Summary: I bought a fancy sewing machine and made winch covers out of Sunbrella canvas by following a how-to video from Sailrite. It costs some time and money at the front end, but this small project was doable (about 3-4 hours of sewing time) and it’s nice to have another arrow in the quiver of boat repair/maintenance.
After some time, I have taken a long draught of the Kool Aid and purchased a Sailrite sewing machine for canvas work. If you have whiled-away a few hours on the internet with an algorithm-fed interest in sailboat improvement and repair, you will have been exposed to any number of DIY’ers making and repairing fabric projects with a heavy duty sewing machine of one flavor or another from a company called SailRite.
The machines are not cheap: The “package” I purchased ran about $900. Plus shipping and tax I am in for about a boat buck. One could purchase a heavy duty consumer machine for about half that. I rationalized my purchase as a business expense to recreate a retractable canvas awning on a house I am renovating. We’ll see if I actually have the chops to do the work in a few months, or if I will surrender and pay twice the cost of the machine to my local canvas pro shop for a new awning.
In any case, without the multitude of very clear, very well-produced videos from Sailrite available on YouTube, the machine would be most useful to me as a doorstop. There is a great series on how to set up your machine. Then for individual projects, there are specific item how-to videos.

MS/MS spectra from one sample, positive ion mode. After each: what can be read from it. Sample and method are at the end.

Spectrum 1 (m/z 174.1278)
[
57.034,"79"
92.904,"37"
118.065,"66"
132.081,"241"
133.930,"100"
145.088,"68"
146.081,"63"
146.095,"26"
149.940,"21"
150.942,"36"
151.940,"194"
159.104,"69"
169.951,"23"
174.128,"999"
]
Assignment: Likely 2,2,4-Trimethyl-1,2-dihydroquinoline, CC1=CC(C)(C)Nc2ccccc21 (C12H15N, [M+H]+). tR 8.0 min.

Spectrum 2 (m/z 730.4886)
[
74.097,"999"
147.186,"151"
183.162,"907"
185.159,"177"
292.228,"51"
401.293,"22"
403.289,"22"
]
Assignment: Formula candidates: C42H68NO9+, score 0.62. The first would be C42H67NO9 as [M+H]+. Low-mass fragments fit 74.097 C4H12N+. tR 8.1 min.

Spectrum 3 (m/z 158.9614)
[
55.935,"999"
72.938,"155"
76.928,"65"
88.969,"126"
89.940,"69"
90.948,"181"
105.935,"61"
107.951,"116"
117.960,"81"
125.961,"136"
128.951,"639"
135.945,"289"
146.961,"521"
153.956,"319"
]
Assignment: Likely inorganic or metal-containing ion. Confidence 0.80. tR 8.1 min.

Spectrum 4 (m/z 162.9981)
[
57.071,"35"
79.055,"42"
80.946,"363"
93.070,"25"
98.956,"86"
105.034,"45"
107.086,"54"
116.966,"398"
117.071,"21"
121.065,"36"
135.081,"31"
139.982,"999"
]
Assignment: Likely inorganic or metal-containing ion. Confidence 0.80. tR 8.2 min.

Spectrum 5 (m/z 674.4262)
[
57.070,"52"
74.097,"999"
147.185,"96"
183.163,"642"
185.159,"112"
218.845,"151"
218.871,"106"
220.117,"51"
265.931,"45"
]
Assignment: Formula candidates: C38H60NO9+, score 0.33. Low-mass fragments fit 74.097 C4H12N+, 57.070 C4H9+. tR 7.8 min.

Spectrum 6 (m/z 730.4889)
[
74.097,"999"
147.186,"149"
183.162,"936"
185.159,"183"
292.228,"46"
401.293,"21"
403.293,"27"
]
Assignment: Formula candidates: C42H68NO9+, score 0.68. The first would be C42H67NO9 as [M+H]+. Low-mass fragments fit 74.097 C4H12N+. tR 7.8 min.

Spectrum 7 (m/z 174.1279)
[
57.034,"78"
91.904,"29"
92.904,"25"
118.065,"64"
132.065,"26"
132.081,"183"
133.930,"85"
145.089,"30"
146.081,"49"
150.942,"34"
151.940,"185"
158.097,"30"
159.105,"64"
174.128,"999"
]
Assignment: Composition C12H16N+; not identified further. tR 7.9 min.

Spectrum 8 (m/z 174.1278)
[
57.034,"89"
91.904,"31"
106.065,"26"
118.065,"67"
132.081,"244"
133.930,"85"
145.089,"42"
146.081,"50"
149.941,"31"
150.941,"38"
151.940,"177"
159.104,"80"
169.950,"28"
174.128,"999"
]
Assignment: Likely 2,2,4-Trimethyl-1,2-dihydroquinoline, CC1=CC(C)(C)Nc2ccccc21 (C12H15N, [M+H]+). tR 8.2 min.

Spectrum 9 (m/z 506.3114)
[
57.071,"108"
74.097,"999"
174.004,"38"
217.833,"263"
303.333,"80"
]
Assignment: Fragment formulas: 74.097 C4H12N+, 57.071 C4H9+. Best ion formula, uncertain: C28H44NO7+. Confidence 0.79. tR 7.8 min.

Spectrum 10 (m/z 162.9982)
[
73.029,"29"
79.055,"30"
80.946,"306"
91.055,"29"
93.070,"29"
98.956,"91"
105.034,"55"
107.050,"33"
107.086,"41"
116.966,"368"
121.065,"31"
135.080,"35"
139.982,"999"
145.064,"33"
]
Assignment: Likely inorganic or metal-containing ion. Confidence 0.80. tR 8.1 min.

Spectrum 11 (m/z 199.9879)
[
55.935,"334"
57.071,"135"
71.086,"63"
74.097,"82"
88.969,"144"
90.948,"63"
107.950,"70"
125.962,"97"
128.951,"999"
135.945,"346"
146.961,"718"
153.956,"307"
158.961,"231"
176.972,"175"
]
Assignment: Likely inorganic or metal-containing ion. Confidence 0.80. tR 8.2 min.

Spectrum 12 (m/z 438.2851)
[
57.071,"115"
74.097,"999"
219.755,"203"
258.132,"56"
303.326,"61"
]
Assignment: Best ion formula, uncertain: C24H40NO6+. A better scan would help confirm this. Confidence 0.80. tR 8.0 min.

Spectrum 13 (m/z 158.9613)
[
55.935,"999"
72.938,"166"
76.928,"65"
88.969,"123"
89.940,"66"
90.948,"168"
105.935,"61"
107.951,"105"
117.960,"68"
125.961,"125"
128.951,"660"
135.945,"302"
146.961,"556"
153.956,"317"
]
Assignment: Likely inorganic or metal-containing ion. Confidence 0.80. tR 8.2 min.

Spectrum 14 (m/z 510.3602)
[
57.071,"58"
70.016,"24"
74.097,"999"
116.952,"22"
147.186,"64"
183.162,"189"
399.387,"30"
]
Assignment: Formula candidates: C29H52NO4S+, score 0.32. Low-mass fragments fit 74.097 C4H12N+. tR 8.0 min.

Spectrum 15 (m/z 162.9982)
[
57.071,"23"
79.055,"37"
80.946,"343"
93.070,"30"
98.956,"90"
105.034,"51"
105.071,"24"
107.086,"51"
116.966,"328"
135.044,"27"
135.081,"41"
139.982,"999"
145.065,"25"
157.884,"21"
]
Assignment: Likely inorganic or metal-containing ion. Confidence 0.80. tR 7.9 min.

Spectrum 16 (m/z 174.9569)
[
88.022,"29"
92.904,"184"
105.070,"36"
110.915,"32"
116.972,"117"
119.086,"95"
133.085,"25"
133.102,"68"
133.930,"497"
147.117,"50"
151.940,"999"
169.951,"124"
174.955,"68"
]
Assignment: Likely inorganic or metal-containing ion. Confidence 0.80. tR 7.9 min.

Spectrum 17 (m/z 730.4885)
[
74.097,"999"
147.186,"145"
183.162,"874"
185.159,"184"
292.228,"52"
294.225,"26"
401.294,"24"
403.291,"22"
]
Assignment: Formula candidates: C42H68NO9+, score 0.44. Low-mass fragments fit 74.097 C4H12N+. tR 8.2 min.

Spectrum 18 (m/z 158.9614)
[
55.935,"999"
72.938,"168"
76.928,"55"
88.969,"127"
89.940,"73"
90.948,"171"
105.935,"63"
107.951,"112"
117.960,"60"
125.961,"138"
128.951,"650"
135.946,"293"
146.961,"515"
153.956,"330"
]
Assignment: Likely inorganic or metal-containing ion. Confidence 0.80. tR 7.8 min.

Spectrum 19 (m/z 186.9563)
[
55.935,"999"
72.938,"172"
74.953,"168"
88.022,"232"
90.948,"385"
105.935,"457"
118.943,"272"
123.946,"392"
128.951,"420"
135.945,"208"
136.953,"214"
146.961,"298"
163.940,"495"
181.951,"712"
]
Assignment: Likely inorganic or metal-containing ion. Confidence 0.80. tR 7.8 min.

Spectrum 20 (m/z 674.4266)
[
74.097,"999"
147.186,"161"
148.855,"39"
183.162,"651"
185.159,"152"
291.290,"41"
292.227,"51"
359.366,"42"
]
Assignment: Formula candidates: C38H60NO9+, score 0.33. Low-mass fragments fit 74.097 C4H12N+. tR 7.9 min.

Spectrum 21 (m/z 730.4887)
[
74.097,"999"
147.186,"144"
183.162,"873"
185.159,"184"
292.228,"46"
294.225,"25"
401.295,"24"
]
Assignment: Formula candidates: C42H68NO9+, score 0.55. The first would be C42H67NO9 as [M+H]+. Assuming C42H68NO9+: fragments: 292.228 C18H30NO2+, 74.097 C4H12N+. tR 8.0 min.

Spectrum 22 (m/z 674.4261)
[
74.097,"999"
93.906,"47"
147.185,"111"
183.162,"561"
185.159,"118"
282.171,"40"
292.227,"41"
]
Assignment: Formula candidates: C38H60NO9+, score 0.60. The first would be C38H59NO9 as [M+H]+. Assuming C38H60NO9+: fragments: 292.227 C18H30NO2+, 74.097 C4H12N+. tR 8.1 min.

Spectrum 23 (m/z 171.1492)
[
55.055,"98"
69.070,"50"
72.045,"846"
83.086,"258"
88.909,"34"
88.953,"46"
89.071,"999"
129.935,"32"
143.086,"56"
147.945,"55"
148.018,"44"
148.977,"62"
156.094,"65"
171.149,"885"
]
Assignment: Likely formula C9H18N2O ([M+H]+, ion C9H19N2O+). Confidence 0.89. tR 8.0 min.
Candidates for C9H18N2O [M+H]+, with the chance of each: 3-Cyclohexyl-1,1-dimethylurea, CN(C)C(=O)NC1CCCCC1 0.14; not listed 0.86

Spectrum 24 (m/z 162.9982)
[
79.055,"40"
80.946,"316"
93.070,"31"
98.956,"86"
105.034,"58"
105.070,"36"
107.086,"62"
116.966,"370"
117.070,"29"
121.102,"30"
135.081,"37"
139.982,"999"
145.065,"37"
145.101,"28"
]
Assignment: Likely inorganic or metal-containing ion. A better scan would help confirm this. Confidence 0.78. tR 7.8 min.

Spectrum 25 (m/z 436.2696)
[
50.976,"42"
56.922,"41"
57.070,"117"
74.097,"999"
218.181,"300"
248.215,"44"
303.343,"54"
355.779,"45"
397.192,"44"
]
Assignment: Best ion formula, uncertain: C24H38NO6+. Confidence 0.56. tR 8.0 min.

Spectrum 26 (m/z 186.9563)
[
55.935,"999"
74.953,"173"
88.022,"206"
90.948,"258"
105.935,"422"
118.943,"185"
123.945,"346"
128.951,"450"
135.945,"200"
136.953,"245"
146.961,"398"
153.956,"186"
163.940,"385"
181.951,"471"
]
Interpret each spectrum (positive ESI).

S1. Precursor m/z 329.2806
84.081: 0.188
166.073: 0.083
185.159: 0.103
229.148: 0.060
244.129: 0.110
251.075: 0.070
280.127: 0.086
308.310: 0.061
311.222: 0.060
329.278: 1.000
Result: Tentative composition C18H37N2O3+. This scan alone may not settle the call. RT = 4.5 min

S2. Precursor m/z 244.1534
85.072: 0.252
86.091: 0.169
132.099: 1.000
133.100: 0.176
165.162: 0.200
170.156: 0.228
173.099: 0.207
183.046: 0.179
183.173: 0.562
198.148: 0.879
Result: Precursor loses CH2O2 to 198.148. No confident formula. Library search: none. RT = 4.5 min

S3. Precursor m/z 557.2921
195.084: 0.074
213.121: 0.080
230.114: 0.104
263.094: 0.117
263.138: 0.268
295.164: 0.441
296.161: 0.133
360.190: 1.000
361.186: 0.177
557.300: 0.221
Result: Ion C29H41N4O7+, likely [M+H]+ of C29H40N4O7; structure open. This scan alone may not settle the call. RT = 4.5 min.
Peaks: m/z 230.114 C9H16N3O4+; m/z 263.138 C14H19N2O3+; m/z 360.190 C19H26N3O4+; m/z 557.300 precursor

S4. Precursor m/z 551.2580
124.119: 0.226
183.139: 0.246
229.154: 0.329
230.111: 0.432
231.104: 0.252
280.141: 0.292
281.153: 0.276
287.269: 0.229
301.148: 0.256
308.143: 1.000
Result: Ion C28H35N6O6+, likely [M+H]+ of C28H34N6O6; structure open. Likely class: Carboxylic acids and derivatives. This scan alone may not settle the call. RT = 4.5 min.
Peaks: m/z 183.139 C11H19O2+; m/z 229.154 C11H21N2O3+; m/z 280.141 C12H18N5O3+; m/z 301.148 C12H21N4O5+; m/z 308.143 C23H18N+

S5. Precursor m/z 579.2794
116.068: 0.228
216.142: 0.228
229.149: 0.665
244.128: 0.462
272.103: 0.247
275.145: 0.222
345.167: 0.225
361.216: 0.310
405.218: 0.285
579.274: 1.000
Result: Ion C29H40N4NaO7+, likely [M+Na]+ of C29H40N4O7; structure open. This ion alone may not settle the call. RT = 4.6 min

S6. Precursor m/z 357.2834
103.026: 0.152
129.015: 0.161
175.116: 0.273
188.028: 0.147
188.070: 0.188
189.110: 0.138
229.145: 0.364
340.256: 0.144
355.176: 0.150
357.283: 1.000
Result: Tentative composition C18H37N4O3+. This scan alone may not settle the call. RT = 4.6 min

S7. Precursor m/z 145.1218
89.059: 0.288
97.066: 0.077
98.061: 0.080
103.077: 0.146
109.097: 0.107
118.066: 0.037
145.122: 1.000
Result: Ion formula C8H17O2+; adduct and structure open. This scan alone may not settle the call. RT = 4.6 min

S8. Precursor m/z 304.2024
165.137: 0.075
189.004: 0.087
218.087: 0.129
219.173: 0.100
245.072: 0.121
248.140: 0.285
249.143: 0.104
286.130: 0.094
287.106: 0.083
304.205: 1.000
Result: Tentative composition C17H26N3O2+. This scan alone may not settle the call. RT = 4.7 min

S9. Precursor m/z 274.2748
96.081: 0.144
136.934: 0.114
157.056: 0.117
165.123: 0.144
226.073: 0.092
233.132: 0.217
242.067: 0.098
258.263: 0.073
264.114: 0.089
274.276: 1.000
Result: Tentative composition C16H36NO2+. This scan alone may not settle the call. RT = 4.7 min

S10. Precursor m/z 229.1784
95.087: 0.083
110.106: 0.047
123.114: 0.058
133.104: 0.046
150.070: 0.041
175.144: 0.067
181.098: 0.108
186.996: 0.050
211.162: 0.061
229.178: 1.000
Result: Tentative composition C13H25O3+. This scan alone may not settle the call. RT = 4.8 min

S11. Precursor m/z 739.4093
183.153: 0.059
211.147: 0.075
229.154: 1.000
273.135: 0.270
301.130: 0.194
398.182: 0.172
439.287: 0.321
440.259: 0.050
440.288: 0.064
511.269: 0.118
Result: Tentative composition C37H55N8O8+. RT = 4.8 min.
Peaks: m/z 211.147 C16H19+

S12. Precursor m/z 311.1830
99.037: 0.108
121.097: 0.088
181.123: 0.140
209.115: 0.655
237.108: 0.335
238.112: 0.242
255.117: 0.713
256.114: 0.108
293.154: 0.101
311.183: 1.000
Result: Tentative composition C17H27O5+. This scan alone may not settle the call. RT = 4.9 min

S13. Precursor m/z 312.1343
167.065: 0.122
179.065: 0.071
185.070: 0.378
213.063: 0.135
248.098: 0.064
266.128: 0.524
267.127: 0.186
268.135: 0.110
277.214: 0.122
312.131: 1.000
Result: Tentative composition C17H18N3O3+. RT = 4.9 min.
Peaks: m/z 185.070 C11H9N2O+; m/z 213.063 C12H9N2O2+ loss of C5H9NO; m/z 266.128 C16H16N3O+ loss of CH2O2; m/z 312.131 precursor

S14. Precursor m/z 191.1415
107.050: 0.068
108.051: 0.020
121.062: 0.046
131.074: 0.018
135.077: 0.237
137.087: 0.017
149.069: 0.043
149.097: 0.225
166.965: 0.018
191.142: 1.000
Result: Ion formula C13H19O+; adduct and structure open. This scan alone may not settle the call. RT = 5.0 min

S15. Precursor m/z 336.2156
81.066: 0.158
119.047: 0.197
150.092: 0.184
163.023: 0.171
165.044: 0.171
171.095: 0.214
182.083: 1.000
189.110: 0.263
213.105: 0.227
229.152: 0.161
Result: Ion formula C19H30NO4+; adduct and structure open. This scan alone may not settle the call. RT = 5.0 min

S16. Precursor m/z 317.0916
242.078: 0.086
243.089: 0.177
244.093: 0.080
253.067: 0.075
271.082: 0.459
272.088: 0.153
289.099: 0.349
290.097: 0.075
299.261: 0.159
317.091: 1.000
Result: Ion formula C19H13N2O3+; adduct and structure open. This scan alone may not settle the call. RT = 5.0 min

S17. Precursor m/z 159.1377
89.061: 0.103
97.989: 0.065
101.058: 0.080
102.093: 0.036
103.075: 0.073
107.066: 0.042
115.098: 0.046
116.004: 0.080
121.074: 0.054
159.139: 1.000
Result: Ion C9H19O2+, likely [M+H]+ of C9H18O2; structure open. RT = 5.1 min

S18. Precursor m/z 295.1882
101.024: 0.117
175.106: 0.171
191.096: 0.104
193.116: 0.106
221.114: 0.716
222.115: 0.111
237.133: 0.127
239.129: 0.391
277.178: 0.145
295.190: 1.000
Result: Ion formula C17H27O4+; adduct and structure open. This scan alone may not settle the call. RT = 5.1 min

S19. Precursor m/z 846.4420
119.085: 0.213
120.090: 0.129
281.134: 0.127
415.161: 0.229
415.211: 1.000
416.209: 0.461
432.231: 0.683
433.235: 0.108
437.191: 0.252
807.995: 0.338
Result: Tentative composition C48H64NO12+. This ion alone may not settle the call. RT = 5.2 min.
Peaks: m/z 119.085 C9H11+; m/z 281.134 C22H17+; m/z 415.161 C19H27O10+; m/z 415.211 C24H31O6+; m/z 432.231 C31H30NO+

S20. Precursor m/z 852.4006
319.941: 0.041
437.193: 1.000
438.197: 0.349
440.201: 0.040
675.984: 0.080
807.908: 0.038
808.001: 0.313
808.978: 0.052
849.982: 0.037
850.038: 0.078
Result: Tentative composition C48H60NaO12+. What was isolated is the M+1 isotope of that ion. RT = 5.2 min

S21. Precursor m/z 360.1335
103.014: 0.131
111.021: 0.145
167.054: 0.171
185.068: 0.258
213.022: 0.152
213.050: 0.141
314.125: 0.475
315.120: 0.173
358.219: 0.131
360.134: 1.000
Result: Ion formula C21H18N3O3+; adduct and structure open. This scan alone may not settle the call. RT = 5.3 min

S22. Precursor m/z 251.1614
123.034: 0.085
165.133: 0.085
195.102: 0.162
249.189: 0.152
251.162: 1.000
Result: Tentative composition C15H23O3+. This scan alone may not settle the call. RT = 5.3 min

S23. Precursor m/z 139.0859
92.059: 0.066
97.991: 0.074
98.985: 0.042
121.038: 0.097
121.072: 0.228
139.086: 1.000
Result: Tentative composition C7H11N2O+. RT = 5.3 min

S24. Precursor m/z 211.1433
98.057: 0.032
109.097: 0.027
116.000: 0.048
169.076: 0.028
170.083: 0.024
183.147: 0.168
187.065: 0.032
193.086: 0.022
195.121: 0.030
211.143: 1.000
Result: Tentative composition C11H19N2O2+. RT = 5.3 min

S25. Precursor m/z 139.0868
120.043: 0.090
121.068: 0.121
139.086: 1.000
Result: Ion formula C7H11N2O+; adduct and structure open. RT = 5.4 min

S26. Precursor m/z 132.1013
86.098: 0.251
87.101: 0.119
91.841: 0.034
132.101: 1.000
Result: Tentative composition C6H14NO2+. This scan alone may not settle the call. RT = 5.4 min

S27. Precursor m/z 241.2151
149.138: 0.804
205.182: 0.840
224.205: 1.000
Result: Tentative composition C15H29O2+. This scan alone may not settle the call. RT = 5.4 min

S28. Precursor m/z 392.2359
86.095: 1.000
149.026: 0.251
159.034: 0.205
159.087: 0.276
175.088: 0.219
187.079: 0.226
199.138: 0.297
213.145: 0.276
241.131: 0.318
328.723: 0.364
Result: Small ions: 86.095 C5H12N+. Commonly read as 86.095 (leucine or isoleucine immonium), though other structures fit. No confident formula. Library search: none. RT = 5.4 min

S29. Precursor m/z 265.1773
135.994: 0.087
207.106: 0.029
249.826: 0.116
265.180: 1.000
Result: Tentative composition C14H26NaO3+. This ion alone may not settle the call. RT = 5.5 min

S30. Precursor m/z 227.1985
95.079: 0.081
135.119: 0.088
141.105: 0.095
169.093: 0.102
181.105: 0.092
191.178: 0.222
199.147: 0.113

Some aesthetically-cretinous previous owner had purchased for my boat, a set of royal blue winch covers, when every other accent item of canvas on the boat is navy blue. “Royal with navy? Abomination.” he muttered, smoothing cravat and swirling brandy. So, new navy blue winch covers were my target.
Here is a handy video from Sailrite explaining the winch cover fabrication process:
I set up the machine in my dining room. My rope-cutting gun (really large soldering gun) is visible.
Sailrite recommends using the rope gun (hot knife) to cut the Sunbrella fabric as it melts the cut edge and prevents fraying. This process also leaves a pungent smoky reminder of your work in the room.
The scissors/shears were there for trimming scrap.
Follow the step-by-step Sailrite video. Wind some bobbins, follow some seams. A bright light helps.
In all the Sailrite videos the demonstrations use a contrasting thread color (like white thread against a dark background). I knew the high contrast would betray my lack of experience to the observer of the finished project, so I chose navy thread. I’m still not sure about this decision. It obscures my mistakes, but it also makes it more difficult to see what the heck is going on with the machine stitching during the fabrication process.
And, once the elastic is in, all of the seams are complete (the tricky part is trying to join the circular top piece into the flat sides), Voila! (kind of a sad navy mushroom)
I made six: three big ones for my primaries and spinnaker winch, and three smaller ones for halyards, main sheet etc. (measuring instructions are part of the video).
Up next are new sheet bags for cockpit rope management.